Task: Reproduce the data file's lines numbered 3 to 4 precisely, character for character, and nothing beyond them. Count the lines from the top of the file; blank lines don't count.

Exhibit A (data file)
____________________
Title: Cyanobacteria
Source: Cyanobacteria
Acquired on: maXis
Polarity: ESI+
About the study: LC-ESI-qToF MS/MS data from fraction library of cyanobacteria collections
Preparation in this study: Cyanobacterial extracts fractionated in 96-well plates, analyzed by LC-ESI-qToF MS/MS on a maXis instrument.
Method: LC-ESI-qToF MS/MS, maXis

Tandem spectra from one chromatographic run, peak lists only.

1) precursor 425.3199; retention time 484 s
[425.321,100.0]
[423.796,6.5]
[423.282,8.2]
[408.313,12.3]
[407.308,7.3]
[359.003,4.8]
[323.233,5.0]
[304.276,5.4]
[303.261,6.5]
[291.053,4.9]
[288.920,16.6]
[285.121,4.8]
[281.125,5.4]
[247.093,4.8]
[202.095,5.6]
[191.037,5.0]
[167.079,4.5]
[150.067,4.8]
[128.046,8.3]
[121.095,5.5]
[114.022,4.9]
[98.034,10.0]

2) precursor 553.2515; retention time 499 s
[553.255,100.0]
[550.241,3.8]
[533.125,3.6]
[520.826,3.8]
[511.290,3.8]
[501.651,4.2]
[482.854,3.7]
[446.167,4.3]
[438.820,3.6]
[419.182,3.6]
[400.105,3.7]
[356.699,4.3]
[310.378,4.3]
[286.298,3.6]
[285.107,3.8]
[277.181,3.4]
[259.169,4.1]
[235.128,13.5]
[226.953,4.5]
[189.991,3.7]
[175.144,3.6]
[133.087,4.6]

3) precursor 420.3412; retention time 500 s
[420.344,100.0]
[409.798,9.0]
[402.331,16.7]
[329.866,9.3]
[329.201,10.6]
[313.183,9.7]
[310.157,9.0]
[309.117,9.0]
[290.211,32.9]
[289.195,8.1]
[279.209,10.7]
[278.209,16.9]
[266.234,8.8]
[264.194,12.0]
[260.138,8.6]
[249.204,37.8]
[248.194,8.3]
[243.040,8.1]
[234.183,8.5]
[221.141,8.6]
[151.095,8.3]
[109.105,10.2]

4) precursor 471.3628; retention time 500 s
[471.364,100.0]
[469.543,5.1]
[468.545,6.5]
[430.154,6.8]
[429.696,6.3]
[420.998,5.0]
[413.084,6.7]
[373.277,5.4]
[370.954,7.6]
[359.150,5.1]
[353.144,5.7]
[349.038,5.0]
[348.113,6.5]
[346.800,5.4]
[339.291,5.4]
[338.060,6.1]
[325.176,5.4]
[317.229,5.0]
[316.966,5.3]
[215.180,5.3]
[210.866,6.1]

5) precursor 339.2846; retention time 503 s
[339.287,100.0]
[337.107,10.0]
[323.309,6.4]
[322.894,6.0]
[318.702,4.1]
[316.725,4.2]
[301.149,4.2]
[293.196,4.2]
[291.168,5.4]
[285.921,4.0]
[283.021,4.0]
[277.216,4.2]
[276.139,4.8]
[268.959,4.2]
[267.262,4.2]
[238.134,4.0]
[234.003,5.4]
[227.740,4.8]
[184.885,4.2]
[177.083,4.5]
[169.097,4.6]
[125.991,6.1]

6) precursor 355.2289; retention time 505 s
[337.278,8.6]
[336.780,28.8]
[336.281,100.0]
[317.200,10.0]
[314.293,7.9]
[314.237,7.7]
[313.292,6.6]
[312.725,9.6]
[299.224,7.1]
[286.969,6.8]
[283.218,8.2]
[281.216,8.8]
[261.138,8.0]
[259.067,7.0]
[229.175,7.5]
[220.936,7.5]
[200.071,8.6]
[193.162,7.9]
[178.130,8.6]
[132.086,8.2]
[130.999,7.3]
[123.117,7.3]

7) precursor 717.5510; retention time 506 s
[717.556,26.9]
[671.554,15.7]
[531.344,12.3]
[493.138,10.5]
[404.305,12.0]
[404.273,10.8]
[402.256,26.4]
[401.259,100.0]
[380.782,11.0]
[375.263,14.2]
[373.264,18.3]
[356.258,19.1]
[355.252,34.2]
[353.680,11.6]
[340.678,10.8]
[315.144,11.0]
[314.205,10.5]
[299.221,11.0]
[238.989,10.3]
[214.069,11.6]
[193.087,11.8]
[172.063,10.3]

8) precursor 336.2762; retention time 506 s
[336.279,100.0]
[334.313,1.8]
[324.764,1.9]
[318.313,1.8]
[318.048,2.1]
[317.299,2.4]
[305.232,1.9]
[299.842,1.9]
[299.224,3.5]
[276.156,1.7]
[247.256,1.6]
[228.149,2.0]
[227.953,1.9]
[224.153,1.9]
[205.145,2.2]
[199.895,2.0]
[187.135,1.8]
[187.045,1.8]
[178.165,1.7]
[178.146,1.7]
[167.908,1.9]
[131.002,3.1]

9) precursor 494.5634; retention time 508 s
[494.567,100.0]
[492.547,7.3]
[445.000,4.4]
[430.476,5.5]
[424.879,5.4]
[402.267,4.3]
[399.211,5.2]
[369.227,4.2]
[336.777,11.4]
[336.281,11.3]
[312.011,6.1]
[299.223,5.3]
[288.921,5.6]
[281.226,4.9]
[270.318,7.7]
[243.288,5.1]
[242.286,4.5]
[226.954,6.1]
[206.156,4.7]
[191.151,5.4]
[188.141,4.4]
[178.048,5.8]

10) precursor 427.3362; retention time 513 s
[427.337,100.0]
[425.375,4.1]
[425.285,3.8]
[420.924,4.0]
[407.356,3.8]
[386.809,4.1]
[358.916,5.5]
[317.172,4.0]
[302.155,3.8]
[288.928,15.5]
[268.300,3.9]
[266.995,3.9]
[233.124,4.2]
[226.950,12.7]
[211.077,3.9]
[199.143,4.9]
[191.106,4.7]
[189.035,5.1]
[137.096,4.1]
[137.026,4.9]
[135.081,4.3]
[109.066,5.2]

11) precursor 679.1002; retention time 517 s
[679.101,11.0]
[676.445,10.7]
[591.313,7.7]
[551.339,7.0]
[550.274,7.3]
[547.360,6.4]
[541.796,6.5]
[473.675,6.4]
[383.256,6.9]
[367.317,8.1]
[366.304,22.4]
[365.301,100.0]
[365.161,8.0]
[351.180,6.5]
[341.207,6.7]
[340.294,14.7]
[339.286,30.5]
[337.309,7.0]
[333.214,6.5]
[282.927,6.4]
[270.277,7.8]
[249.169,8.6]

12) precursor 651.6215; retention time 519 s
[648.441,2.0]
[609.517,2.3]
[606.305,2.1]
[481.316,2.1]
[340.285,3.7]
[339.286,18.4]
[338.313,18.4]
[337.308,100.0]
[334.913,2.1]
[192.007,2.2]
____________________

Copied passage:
Acquired on: maXis
Polarity: ESI+